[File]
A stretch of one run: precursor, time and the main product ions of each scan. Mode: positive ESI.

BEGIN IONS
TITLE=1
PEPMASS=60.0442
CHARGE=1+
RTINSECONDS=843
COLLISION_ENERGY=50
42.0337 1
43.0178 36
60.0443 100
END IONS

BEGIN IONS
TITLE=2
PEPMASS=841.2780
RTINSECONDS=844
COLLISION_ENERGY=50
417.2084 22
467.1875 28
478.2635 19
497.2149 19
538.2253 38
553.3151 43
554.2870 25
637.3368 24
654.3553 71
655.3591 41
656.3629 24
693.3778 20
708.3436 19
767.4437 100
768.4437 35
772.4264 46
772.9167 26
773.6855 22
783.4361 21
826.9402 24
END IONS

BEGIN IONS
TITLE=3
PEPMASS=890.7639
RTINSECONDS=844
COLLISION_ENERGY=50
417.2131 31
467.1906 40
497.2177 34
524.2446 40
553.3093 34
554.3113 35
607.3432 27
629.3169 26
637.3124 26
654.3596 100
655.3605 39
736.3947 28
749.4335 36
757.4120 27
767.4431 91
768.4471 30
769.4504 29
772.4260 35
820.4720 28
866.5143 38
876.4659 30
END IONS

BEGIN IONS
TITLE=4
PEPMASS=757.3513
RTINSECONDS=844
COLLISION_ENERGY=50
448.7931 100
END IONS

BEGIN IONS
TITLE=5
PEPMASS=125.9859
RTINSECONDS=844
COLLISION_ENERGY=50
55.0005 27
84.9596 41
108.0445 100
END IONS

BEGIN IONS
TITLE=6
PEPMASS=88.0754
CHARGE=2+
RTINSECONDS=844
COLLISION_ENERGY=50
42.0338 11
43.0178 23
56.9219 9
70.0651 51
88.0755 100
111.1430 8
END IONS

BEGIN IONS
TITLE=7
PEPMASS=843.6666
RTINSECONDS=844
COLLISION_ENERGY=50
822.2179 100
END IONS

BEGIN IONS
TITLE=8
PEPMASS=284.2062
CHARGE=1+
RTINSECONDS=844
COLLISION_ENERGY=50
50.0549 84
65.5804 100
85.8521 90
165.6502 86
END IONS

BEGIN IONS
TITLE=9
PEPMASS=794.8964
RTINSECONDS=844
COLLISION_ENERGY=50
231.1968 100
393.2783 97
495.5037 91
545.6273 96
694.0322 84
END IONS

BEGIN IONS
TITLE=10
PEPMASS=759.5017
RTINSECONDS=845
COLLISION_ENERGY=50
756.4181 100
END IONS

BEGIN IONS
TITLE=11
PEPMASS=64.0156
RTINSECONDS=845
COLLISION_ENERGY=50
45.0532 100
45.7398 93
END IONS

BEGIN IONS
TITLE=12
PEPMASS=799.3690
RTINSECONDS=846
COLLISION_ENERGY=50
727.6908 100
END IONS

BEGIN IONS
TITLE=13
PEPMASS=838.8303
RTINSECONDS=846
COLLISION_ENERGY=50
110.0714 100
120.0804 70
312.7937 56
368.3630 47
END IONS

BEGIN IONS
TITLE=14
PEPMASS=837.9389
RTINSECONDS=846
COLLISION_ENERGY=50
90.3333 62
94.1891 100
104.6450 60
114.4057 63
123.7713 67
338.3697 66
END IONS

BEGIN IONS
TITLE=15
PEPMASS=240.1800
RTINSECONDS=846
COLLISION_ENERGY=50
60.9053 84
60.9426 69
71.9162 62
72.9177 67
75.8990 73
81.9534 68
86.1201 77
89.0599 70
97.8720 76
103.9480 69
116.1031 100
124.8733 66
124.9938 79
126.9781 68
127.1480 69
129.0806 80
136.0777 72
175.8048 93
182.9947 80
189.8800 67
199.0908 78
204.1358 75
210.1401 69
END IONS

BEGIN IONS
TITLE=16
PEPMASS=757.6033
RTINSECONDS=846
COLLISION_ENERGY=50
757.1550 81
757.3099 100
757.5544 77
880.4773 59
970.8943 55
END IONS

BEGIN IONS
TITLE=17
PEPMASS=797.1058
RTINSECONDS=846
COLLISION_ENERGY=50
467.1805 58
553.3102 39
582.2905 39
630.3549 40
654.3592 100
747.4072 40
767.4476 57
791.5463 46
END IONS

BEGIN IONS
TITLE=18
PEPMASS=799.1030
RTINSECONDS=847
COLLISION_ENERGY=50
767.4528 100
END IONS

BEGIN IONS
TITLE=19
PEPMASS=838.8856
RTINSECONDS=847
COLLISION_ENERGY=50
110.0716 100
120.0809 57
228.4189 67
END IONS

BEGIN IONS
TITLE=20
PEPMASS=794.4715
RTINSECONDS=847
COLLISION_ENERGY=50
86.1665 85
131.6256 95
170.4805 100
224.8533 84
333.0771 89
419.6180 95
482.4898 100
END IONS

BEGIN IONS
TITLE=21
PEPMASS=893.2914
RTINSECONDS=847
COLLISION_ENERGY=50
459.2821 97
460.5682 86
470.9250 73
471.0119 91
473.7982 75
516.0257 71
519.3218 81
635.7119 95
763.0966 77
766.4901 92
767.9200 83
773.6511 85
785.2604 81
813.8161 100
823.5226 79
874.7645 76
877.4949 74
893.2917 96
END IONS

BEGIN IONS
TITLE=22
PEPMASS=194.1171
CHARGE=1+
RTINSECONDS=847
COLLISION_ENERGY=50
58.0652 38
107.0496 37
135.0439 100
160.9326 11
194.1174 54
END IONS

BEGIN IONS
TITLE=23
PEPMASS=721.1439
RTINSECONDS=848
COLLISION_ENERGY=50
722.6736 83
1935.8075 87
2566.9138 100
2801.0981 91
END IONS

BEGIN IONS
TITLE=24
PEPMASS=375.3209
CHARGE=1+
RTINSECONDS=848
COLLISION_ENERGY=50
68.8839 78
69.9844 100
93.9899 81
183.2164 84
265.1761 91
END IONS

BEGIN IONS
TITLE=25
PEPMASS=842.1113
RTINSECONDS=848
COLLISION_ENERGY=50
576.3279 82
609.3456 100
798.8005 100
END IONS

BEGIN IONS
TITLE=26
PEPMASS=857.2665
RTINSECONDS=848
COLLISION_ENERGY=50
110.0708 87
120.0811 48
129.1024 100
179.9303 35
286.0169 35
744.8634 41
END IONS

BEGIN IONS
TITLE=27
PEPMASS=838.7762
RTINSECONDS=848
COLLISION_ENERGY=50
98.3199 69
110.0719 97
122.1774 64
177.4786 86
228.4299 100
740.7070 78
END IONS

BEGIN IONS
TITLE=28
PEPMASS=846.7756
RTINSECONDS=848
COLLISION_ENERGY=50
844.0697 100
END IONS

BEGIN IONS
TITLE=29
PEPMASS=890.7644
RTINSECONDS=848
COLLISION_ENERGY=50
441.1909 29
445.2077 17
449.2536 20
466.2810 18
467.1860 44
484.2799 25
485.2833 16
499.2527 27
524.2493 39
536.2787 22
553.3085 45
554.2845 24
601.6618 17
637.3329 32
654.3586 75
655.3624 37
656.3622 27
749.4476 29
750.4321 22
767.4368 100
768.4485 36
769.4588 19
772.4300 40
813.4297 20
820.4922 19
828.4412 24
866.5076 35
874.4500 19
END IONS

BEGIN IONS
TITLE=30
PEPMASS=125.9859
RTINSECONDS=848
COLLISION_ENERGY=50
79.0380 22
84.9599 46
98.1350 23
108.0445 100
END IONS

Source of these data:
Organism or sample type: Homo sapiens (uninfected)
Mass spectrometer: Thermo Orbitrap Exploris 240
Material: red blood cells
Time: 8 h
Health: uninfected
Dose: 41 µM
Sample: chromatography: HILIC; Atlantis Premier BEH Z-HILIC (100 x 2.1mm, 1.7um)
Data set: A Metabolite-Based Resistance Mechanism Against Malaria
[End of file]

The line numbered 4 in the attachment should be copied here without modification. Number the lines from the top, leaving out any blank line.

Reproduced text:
PEPMASS=60.0442